James Jordan, chief of the architecture section of the 718th Civil Engineering Squadron.

James Jordan, chief of the architecture section of the 718th Civil Engineering Squadron. (David Allen / S&S)

KADENA AIR BASE, Okinawa — The gates to this sprawling air base are about to get major face-lifts.

Construction of new guard shacks and entrances at all gates, plus new visitors centers at Gates 1 and 2, is set for early January through November 2005.

The $6.1 million project will cause as little disruption to traffic as possible, said James Jordan, the 718th Civil Engineering Squadron’s architecture section chief.

“We’ll be trying to inconvenience the public as little as possible,” he said. Work on Gates 5 and 3, for example, won’t start until school is out, since they both have heavy bus traffic.

The main gates will not be permanently closed during construction, and some gates not usually open for traffic may be used to alleviate any tie-ups, he said.

Gate improvements have been planned for years but had low priority in the Japanese government’s budgetary process, Jordan said. U.S. military base construction projects are usually funded by the Japanese government, but in this case, the Air Force went to Congress for the money.

“After Sept. 11, there was a lot of elevated interest in security of all kinds,” he said. “So we’re having it funded through Congress.”

The project enhances base perimeter security, addresses congestion issues and improves the base’s major public entrance aesthetics, Jordan said.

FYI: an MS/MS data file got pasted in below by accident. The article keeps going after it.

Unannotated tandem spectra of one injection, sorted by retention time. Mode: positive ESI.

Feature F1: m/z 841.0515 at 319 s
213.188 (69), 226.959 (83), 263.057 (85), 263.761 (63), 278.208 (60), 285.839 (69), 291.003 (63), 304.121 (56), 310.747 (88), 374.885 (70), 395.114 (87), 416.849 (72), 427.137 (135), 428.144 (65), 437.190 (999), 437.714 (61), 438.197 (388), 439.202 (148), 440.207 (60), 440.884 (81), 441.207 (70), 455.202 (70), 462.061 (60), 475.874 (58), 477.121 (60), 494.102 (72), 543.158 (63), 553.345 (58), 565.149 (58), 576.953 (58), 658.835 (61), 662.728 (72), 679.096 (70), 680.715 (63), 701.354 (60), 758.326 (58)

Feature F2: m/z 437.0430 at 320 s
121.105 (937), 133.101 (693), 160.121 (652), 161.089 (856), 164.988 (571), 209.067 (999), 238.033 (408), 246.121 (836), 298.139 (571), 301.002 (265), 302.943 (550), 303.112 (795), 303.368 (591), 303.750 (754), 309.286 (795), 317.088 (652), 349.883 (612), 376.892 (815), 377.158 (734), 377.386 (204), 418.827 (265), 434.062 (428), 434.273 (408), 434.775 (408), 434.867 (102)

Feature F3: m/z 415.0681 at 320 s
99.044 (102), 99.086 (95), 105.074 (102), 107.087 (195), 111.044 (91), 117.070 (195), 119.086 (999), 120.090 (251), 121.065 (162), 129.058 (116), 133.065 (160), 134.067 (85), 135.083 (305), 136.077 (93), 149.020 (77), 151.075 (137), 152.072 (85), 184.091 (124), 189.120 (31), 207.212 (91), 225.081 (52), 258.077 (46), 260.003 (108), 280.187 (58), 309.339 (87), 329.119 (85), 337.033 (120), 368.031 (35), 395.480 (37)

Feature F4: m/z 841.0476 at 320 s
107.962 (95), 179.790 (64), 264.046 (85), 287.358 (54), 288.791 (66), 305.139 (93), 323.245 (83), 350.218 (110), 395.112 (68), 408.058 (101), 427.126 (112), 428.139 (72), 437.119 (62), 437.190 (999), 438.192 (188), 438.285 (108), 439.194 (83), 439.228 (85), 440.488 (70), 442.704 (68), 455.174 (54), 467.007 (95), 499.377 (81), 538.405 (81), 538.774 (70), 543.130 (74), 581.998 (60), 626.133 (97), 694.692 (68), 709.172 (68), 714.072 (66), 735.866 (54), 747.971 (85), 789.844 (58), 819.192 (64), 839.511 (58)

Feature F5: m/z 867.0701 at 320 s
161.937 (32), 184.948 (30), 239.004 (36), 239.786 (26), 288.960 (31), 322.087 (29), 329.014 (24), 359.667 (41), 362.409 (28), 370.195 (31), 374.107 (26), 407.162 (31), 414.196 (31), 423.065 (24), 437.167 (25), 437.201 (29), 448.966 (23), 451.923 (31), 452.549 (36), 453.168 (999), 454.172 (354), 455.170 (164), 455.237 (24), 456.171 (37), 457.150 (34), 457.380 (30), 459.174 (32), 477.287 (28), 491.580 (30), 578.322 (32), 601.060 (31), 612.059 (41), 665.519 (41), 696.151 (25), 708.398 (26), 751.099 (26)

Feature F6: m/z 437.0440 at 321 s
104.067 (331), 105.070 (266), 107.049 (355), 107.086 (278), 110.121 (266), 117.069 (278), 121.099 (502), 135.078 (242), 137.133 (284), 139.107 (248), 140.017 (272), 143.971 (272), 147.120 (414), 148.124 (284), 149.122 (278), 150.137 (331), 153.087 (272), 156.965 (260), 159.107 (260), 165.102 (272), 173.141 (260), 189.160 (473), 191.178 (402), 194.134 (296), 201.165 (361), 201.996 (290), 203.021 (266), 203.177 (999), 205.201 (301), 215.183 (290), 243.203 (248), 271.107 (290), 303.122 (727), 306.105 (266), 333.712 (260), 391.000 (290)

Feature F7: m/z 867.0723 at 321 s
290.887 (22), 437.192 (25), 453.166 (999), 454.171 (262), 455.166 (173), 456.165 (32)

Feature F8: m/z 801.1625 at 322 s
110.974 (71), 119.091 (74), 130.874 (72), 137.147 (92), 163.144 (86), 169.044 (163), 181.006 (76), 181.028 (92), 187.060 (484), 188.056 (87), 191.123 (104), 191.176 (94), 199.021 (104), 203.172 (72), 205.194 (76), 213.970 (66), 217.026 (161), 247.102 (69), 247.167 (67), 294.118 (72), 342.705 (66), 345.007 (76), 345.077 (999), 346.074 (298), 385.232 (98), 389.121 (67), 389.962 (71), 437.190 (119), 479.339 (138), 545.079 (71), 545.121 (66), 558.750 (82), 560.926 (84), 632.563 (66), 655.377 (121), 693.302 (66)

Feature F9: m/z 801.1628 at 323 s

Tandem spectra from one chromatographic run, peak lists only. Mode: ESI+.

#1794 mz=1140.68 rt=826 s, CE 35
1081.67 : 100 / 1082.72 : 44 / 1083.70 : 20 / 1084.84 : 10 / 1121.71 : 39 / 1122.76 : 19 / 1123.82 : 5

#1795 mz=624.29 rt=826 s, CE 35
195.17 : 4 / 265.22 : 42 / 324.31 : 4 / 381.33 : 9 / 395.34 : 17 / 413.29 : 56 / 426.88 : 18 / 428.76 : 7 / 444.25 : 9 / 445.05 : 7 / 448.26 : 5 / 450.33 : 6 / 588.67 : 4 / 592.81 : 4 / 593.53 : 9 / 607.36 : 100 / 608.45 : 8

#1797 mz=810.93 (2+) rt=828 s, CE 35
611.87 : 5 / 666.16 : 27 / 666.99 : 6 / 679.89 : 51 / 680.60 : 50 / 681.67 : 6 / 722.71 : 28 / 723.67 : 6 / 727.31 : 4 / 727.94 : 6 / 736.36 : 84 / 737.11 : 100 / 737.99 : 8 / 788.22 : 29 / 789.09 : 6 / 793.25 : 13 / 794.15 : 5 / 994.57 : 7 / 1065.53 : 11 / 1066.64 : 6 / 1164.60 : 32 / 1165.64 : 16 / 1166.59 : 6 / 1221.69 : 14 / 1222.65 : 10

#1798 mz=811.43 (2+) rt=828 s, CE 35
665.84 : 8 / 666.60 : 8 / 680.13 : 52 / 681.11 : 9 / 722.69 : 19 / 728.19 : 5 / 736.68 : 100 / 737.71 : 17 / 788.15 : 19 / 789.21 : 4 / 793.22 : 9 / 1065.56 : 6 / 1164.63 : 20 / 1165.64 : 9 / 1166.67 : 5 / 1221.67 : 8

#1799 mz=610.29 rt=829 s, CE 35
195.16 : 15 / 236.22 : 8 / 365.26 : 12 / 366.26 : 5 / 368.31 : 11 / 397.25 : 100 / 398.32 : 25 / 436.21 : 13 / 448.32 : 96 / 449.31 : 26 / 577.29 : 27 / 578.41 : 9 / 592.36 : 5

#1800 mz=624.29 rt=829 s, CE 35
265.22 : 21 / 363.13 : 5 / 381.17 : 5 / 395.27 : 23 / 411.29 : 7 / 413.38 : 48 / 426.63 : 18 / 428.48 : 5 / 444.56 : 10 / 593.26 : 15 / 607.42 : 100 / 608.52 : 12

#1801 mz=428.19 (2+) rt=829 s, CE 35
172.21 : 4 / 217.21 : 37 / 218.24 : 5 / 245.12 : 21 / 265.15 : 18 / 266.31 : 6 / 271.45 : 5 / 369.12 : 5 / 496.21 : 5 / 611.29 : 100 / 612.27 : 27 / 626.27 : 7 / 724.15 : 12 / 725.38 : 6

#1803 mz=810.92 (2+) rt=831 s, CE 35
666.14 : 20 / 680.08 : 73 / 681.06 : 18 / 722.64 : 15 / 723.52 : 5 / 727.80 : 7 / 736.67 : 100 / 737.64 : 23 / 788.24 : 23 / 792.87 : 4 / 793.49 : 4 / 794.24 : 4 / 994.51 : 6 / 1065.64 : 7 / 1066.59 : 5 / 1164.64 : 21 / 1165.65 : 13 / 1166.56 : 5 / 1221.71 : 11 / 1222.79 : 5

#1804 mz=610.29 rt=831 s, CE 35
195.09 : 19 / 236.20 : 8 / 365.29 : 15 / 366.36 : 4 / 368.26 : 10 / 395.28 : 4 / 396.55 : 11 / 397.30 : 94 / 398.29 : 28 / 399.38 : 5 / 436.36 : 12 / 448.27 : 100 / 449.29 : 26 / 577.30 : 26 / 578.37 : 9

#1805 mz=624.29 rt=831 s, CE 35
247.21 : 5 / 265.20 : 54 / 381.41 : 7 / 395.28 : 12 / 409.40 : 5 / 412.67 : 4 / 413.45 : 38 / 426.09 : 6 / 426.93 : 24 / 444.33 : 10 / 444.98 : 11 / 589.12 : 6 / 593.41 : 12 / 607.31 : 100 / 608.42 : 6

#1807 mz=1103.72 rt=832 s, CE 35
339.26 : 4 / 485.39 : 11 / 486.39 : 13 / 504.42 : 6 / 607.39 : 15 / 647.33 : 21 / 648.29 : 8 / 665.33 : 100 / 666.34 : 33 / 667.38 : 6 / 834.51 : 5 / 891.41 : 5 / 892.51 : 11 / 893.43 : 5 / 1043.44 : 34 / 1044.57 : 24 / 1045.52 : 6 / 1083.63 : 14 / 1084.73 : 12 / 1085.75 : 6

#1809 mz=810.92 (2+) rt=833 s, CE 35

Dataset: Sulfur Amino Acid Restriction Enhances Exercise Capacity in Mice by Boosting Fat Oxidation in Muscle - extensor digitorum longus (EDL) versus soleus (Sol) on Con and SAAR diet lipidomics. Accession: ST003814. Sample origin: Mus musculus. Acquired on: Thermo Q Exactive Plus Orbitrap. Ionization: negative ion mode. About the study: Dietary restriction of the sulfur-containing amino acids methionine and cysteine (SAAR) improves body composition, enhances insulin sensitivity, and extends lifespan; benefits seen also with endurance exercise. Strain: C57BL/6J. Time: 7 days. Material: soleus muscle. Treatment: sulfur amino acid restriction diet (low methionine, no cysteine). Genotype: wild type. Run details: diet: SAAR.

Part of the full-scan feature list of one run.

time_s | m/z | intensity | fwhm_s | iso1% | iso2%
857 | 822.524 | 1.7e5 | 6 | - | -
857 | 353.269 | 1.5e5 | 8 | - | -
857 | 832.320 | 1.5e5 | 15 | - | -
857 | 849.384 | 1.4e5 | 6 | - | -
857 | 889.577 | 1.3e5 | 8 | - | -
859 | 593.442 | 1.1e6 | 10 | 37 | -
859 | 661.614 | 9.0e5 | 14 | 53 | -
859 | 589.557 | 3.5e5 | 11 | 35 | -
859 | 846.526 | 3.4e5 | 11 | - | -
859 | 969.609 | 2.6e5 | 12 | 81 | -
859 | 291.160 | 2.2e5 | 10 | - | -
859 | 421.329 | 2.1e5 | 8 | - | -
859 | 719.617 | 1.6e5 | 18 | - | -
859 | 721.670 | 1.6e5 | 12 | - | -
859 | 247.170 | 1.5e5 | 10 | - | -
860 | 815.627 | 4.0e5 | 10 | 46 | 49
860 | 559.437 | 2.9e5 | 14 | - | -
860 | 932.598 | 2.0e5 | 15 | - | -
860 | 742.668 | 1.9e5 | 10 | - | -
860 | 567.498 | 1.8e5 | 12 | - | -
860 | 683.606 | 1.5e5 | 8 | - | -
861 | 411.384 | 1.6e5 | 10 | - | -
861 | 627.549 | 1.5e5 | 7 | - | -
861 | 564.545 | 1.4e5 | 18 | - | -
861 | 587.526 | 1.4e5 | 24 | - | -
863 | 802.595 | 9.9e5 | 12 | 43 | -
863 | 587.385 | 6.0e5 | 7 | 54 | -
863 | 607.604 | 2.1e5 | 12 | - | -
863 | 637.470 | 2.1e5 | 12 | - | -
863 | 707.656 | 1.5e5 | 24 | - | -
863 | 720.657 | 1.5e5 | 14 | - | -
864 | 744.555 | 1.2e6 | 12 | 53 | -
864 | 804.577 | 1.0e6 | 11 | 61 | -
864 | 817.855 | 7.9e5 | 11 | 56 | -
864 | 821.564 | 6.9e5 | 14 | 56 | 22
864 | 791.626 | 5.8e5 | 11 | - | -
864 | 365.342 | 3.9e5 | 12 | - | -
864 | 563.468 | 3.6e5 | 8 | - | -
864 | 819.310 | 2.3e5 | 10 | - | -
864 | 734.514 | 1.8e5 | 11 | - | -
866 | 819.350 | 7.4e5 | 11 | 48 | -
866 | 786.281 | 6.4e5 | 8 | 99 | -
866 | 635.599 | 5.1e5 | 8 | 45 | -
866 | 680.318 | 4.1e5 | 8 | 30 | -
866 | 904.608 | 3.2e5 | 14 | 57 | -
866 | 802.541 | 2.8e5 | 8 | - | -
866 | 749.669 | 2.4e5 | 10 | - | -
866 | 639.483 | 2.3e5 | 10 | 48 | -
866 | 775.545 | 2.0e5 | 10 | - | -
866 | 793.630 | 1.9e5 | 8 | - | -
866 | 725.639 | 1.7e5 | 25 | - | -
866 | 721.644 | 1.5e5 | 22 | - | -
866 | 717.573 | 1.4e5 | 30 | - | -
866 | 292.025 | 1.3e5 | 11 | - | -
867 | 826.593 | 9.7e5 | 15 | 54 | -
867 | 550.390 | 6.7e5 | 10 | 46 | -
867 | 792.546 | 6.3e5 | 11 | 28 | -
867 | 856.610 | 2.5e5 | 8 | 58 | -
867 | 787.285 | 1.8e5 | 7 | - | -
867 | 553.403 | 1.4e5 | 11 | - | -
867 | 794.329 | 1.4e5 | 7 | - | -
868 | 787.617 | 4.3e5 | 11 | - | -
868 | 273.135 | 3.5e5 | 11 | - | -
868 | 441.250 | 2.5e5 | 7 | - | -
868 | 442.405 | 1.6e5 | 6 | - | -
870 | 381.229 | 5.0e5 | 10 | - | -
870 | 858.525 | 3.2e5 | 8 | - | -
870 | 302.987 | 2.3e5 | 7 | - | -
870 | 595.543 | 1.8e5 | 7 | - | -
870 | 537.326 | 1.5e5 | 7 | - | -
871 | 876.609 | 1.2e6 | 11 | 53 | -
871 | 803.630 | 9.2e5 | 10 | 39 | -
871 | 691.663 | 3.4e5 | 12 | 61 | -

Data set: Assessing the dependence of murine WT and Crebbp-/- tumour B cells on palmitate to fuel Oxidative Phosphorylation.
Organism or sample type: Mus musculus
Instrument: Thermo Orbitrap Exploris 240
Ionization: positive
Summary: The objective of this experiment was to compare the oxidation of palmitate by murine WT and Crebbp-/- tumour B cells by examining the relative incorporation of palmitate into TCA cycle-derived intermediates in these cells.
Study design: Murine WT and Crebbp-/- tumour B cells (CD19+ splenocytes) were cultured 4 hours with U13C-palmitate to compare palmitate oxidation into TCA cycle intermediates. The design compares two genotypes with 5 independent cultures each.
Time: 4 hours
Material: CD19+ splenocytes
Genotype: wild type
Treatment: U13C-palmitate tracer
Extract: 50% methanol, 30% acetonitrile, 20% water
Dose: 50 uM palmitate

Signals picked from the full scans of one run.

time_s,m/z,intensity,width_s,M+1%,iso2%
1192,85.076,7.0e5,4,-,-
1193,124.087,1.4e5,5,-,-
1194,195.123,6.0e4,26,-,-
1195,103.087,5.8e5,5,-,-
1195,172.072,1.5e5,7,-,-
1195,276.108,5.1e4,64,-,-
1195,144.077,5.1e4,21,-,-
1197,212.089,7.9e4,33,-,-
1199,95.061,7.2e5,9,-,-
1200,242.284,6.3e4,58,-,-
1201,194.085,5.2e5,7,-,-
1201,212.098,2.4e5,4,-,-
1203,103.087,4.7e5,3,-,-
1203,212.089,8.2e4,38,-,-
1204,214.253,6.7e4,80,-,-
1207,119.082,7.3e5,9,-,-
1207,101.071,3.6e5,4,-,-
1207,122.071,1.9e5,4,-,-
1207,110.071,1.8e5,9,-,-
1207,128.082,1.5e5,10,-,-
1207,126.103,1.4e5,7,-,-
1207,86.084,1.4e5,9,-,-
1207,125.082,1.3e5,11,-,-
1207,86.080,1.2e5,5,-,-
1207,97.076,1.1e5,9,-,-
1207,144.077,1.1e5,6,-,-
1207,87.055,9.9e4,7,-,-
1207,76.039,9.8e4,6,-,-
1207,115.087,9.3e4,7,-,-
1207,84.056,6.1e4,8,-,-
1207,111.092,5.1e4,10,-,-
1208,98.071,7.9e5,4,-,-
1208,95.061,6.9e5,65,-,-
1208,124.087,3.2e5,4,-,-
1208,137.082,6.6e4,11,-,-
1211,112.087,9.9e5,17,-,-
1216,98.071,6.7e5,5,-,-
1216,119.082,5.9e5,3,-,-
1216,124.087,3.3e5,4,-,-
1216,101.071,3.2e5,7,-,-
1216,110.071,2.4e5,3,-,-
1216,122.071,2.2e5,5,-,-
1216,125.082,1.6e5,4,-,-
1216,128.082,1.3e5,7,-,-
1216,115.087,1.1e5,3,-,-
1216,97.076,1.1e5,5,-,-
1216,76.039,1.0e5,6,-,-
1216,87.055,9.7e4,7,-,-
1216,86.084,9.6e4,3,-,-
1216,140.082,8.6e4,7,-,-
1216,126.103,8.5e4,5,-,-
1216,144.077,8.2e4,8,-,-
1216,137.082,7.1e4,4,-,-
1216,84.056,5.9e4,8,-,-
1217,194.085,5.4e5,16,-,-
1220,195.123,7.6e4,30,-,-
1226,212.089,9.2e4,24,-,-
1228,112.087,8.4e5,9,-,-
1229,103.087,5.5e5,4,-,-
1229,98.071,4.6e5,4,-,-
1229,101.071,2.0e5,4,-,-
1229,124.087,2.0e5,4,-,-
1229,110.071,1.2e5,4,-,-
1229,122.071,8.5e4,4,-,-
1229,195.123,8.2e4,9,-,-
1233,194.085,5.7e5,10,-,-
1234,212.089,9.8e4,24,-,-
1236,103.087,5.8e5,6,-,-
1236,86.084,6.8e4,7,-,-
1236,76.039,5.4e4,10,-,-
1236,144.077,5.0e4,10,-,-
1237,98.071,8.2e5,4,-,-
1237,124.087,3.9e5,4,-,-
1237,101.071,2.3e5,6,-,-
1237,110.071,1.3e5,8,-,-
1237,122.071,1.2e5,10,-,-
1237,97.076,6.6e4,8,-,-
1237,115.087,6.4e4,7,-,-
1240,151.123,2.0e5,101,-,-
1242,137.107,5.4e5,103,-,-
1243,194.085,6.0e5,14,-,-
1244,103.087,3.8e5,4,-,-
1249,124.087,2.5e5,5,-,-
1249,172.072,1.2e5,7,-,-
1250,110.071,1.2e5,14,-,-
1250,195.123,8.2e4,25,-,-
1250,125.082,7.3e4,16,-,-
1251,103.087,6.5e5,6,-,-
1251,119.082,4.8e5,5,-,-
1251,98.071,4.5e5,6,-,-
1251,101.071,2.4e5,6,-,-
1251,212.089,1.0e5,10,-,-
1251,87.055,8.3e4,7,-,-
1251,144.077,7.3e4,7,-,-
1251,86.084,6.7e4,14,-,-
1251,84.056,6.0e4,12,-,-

Besides new guard houses at each gate and improved security measures, new visitors centers will be built at Gate 1, at the entrance to Kadena from Highway 58, and at Gate 2 in Okinawa City.

The visitors centers “modernize the process of getting people their passes, whether permanent or temporary,” Jordan said. “The design will help people get on and off base without anyone having to stand outside in the pouring rain.”

The new buildings incorporate Okinawa’s distinctive cultural architecture, with red clay tile roofs and the use of coral limestone as building material.

“It’s a recurring architectural theme that we want to hold on to as a signature of being on Kadena,” Jordan said. The buildings also will be more efficient and secure, he said.

The visitors centers — a 5,292-square- foot building at Gate 1 and a smaller 1,800-square-foot facility at Gate 2 — are designed to eliminate the traffic jams often caused by non-SOFA status individuals with business on the base.

The centers will have plenty of parking, Jordan said.

Work will begin at Gate 2, to be followed by the start of Gate 1 by March. Construction at Gates 3 and 5 is slated to begin in July 2005. About 30,000 people pass through the gates each day, a Kadena public affairs spokesman said.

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